Everything you need to know about hot tub decking

The classic structural foundations for a hot tub are decking boards. It’s the go-to for providing a stable and easy to maintain surface to step on as you exit the warmth and general luxury of a hot tub, while draining all the water splashed in the process. We’ve put together a guide on everything you need to know about hot tub decking.

Firstly, hot tub decking is no different than any other decking. Its purpose is to be robust enough for footfall and structural placement, as well as being durable enough to withstand changing weather conditions and frequent wetting. In particular, winter months or rainy periods which impact on the timber decking swelling or being slippery. 

Some might say these weather conditions are not so important as a hot tub is predominantly used in the summer. However, if you’ve been in one, you’ll know it’s just as enjoyable on a chilly winter’s day.

Hot tub popularity 

Hot tubs have become very popular in recent years. This was especially true during Covid-19 lockdown 1.0. 

As summer holidays were taken off the agenda, hot tub sales, especially for inflatable hot tubs such as Lay-Z-Spa rocketed. In the early months, the cheaper alternatives were out of stock for quite some time. 

The thought for many of being stuck at home throughout the summer, pathed the way to looking at the joy of spending time in the garden. The hot tub for relaxation and entertainment for the kids being at the forefront.

What to consider when building hot tub decking?

As popularity increased, so too has the need to install quality hot tub decking as the platform of choice. Decks come in all shapes and sizes. From a small square landing pad outside the back patio doors to expansive multi-tiered, multi-functional space. Often perfect for a hot tub.

There are many considerations relating to the construction of a timber deck for a hot tub. Usually, these include decking height, hot tub size, weight capacity when filled and safety issues relating to being slippery when the surface is wet.

A big one is weight load. A hot tub on decking can weigh a great deal when full. This can amount to several tonnes. This makes the structural support a vital aspect to ensure that the structure can hold the weight.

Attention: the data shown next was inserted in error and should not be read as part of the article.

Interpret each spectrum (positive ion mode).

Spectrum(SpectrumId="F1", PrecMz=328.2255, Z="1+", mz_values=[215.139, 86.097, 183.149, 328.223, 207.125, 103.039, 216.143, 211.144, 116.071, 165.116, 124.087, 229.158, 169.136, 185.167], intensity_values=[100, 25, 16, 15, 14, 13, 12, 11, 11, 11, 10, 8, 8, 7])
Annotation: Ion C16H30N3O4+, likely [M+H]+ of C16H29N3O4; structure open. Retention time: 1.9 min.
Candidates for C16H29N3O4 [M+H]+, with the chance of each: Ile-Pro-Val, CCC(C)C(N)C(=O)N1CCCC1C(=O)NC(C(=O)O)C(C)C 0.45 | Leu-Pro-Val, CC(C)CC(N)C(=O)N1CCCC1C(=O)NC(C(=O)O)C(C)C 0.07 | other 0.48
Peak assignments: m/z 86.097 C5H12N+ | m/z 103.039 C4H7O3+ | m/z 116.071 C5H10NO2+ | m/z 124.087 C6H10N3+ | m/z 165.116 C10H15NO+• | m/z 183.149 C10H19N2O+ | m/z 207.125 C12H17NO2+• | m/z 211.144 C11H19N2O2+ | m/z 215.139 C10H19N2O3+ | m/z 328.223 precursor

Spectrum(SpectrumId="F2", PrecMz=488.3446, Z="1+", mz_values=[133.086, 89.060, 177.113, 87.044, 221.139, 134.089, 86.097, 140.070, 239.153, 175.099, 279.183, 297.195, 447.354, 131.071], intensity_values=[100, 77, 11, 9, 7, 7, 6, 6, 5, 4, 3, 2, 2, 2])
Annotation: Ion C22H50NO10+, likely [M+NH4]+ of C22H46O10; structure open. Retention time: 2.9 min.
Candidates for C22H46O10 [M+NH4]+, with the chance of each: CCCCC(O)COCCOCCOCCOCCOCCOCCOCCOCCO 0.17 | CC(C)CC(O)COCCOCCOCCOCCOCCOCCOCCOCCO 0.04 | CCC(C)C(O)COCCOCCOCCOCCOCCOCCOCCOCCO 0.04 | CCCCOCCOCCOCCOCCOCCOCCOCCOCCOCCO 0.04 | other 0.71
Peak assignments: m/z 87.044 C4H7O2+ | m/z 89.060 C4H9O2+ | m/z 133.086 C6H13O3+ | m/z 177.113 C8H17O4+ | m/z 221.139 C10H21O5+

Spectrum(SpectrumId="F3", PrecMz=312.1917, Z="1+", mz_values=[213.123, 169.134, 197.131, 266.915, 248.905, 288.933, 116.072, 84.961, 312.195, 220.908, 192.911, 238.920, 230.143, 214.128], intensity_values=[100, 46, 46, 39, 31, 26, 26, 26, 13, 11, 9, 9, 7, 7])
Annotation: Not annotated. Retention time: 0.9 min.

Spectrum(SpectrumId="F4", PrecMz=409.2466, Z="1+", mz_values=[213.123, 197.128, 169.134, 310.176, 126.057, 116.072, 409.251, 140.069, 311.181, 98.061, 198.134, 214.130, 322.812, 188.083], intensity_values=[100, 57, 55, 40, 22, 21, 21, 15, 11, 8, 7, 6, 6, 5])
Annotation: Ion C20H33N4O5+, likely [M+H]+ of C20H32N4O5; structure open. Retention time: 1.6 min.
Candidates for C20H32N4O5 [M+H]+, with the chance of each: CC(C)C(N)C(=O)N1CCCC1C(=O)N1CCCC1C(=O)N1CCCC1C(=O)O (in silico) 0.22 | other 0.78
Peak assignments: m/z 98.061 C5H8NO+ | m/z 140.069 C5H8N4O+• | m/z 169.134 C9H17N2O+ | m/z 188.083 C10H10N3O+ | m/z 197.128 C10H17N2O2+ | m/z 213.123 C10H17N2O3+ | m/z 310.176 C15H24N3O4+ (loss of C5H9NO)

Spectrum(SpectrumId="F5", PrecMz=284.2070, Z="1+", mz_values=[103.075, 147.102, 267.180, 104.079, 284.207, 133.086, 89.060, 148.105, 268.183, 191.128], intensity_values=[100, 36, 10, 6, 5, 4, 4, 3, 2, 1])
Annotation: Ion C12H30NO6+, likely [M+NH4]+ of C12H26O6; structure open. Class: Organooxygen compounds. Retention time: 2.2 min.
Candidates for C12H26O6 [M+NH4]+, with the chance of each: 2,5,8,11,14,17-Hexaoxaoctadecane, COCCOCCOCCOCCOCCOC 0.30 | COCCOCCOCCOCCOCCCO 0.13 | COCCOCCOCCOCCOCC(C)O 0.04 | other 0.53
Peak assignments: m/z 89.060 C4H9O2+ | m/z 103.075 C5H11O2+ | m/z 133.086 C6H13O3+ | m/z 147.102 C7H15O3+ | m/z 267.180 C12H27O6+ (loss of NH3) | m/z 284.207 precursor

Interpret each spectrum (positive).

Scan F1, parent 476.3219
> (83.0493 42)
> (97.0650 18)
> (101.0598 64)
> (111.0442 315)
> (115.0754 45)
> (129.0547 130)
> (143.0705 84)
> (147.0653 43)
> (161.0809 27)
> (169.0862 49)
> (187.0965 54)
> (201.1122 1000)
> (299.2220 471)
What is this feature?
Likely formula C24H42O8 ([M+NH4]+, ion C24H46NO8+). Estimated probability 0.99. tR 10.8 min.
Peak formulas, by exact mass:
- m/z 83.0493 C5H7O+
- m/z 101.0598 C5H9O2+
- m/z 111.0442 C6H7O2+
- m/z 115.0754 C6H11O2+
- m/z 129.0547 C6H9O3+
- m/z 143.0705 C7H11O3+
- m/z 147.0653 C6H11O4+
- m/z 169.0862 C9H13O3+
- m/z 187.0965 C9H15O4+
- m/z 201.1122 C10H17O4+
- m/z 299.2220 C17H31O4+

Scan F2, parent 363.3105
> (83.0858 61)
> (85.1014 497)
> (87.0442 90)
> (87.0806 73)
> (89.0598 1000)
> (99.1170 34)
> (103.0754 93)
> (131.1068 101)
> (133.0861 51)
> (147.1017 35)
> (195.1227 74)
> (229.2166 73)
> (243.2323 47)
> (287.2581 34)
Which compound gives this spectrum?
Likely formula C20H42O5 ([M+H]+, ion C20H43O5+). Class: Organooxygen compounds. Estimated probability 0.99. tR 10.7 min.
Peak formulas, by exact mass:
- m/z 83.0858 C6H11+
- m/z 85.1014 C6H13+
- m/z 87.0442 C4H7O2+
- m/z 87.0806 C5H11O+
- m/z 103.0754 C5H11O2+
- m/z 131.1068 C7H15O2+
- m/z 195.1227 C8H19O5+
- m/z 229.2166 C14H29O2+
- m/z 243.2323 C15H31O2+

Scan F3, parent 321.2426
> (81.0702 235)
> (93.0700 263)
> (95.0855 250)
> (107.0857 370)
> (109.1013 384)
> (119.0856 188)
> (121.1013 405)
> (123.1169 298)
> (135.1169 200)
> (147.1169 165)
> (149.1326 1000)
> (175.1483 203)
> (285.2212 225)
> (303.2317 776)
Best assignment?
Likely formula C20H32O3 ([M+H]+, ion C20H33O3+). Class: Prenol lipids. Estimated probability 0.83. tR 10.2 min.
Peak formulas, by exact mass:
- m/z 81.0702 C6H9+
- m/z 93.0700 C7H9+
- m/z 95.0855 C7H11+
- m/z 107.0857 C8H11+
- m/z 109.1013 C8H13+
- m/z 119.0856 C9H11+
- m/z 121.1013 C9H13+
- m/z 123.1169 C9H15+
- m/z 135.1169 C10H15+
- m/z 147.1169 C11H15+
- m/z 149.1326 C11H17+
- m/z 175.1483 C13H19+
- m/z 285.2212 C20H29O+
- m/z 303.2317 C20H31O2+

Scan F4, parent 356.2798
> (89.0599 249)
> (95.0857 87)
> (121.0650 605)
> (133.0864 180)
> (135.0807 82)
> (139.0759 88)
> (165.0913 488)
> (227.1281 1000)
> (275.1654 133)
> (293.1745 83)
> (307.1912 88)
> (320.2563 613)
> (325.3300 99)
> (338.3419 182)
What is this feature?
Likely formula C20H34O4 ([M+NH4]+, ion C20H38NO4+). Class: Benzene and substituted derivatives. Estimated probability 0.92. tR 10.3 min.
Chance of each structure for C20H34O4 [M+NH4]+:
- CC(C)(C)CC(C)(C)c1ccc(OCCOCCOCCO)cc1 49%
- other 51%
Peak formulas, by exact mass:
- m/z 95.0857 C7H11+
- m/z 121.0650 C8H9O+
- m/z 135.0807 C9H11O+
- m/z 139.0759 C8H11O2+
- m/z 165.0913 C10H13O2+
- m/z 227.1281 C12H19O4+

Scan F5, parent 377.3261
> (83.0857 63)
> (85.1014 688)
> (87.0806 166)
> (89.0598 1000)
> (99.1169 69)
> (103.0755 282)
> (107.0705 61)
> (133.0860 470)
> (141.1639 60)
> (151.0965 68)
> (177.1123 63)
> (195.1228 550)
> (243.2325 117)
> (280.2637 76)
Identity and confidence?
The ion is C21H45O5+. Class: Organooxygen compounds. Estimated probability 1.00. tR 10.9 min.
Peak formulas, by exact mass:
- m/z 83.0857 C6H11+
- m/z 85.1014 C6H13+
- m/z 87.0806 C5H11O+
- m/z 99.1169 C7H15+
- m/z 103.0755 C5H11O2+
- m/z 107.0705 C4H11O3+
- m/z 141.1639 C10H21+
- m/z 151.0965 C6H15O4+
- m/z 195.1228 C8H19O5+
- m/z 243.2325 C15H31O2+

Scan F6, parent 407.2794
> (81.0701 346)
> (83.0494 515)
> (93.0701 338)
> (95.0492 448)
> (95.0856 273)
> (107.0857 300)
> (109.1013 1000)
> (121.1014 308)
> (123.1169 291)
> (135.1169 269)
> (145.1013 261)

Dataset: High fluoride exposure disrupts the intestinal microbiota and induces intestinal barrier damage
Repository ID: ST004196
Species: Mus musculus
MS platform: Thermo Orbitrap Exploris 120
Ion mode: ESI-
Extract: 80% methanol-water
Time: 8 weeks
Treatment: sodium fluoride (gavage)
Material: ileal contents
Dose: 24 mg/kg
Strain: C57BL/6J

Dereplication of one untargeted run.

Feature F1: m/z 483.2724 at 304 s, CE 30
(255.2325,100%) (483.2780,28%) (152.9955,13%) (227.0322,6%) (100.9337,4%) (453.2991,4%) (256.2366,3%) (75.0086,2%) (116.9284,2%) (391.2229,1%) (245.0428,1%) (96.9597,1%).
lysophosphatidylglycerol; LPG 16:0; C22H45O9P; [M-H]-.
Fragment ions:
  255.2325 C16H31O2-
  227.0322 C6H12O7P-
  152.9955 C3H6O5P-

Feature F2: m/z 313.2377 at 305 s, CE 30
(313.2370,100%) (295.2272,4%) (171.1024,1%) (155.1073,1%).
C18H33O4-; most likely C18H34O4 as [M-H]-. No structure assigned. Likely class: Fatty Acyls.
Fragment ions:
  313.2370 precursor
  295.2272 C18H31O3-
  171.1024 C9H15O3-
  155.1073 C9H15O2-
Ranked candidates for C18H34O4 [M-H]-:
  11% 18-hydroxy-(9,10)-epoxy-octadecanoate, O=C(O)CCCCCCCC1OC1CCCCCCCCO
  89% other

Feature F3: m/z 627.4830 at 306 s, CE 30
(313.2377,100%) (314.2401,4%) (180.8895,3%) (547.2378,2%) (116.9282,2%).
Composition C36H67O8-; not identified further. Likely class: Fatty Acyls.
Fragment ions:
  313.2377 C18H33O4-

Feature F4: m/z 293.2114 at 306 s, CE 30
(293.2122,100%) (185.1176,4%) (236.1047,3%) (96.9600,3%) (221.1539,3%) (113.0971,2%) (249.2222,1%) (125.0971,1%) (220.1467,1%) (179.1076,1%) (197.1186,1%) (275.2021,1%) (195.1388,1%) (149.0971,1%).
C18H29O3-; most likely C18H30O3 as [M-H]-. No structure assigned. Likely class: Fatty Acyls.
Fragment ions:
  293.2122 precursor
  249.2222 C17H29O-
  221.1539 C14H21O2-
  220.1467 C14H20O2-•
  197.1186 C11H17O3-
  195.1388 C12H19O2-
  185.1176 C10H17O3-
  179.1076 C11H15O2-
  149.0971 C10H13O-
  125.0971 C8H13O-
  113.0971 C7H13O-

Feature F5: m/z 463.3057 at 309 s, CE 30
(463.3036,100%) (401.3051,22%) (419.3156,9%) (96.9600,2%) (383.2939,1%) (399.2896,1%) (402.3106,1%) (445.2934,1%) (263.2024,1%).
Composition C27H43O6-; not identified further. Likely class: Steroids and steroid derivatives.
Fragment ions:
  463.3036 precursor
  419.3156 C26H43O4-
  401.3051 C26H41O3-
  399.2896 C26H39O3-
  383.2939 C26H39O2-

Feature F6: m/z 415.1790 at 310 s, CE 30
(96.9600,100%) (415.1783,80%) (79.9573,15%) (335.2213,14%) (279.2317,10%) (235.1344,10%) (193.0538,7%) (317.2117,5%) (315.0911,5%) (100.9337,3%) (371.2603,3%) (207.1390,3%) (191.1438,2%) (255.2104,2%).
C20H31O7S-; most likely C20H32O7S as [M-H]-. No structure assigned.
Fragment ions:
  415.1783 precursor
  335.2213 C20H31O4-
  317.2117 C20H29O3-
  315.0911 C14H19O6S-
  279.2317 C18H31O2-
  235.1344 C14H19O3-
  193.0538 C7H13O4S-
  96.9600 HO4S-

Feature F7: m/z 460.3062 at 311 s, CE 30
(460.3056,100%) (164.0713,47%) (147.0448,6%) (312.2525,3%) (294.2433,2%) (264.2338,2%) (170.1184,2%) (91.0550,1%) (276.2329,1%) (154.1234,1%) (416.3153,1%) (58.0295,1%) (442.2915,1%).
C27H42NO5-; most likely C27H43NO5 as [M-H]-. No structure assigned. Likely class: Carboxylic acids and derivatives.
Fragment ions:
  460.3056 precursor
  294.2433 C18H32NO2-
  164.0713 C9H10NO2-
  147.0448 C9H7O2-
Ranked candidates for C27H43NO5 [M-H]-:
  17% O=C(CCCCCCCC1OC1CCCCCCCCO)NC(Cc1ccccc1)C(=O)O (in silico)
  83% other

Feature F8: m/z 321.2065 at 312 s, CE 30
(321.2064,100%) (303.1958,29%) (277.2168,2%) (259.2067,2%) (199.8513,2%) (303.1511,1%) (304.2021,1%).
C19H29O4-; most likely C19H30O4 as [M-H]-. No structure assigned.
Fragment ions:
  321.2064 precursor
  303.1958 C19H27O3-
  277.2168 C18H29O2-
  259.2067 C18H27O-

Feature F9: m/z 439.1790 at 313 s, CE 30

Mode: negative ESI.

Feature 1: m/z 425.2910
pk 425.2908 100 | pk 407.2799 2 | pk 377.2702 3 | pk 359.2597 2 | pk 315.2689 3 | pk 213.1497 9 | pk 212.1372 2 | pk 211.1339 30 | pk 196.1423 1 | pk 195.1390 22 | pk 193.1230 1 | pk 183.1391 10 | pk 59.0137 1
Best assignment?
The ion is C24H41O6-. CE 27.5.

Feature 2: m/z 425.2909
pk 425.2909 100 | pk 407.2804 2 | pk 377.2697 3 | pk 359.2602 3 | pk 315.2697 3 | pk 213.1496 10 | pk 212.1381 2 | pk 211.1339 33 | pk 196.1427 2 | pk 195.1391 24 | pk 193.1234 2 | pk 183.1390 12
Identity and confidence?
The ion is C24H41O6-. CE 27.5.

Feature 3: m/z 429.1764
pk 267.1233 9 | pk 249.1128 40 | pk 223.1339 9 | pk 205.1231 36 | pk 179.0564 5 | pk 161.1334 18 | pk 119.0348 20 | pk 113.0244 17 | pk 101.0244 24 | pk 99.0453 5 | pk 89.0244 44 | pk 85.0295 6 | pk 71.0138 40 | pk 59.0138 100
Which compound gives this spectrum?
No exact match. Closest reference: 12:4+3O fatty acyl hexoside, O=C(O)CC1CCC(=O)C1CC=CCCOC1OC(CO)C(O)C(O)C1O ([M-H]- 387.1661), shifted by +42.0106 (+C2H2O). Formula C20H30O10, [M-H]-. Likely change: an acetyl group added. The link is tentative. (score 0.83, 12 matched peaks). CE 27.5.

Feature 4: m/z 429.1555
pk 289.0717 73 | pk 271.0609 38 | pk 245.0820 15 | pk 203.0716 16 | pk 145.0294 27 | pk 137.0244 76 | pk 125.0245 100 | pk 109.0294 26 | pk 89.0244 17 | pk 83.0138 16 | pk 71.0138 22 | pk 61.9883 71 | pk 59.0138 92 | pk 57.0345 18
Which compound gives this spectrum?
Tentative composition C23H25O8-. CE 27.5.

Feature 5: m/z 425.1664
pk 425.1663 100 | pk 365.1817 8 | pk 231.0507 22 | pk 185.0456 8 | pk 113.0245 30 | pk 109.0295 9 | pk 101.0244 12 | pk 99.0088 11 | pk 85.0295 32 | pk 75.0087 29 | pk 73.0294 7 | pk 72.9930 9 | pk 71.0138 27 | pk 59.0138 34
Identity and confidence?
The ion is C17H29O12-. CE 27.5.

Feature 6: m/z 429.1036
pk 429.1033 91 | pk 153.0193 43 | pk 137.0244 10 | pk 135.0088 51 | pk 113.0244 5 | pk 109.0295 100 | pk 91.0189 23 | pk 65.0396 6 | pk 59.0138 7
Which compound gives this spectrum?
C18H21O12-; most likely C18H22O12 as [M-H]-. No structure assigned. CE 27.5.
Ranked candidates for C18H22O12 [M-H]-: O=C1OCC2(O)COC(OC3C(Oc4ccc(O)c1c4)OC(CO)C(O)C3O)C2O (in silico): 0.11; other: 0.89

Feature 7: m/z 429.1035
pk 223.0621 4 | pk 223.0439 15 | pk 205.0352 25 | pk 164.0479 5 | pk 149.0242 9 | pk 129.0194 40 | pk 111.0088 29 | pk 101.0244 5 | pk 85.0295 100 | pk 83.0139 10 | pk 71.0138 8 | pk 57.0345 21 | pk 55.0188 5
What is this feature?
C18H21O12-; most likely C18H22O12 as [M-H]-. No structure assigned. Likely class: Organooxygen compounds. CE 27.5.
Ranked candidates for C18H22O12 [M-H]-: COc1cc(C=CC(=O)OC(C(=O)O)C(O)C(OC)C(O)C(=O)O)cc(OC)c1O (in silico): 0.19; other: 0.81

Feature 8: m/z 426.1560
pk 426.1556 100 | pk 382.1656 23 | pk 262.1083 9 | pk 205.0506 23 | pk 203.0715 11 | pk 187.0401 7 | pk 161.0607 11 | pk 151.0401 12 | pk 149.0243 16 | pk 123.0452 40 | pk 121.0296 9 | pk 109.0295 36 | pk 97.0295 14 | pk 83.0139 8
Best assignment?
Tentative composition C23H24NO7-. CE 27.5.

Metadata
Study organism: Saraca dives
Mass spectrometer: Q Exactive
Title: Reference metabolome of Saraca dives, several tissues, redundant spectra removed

A rough guide is that a timber deck built at ground level, up to two feet off the ground, can support up to 100 lbs per square foot. This should be sufficient for most smaller scale hot tubs. If your deck is two feet or higher, you’ll need added support. The added support posts should be no more than 30 inches apart and placed in poured concrete for extra stability.

The size of your hot tub will also determine the span of the wooden frame and/or distances between posts.  

Timber raised decks with high weight requirements are usually designed with the help of a structural engineer. Ideally, we suggest speaking to a TDCA recommended business. They will be able to ensure that the structure is safe and long-lasting. The last thing you want is a collapse causing damage to the hot tub or even injury to a family member. 

Choose stress graded and potentially anti-slip timber for your hot tub deck

An appropriate stress graded timber should also be used within the structure. However, more and more hot tub owners are opting for anti-slip decking like our Grip-Choice decking. 

anti-slip decking is often considered by many commercial holiday parks where hot tub decking is becoming a staple as part of the holiday package.

If you would like to find out more about our hot tub decking options, please get in touch. Call us on 0345 638 1340, or drop us an email at sales@ecochoice.co.uk.

Image: Venot / Shutterstock.com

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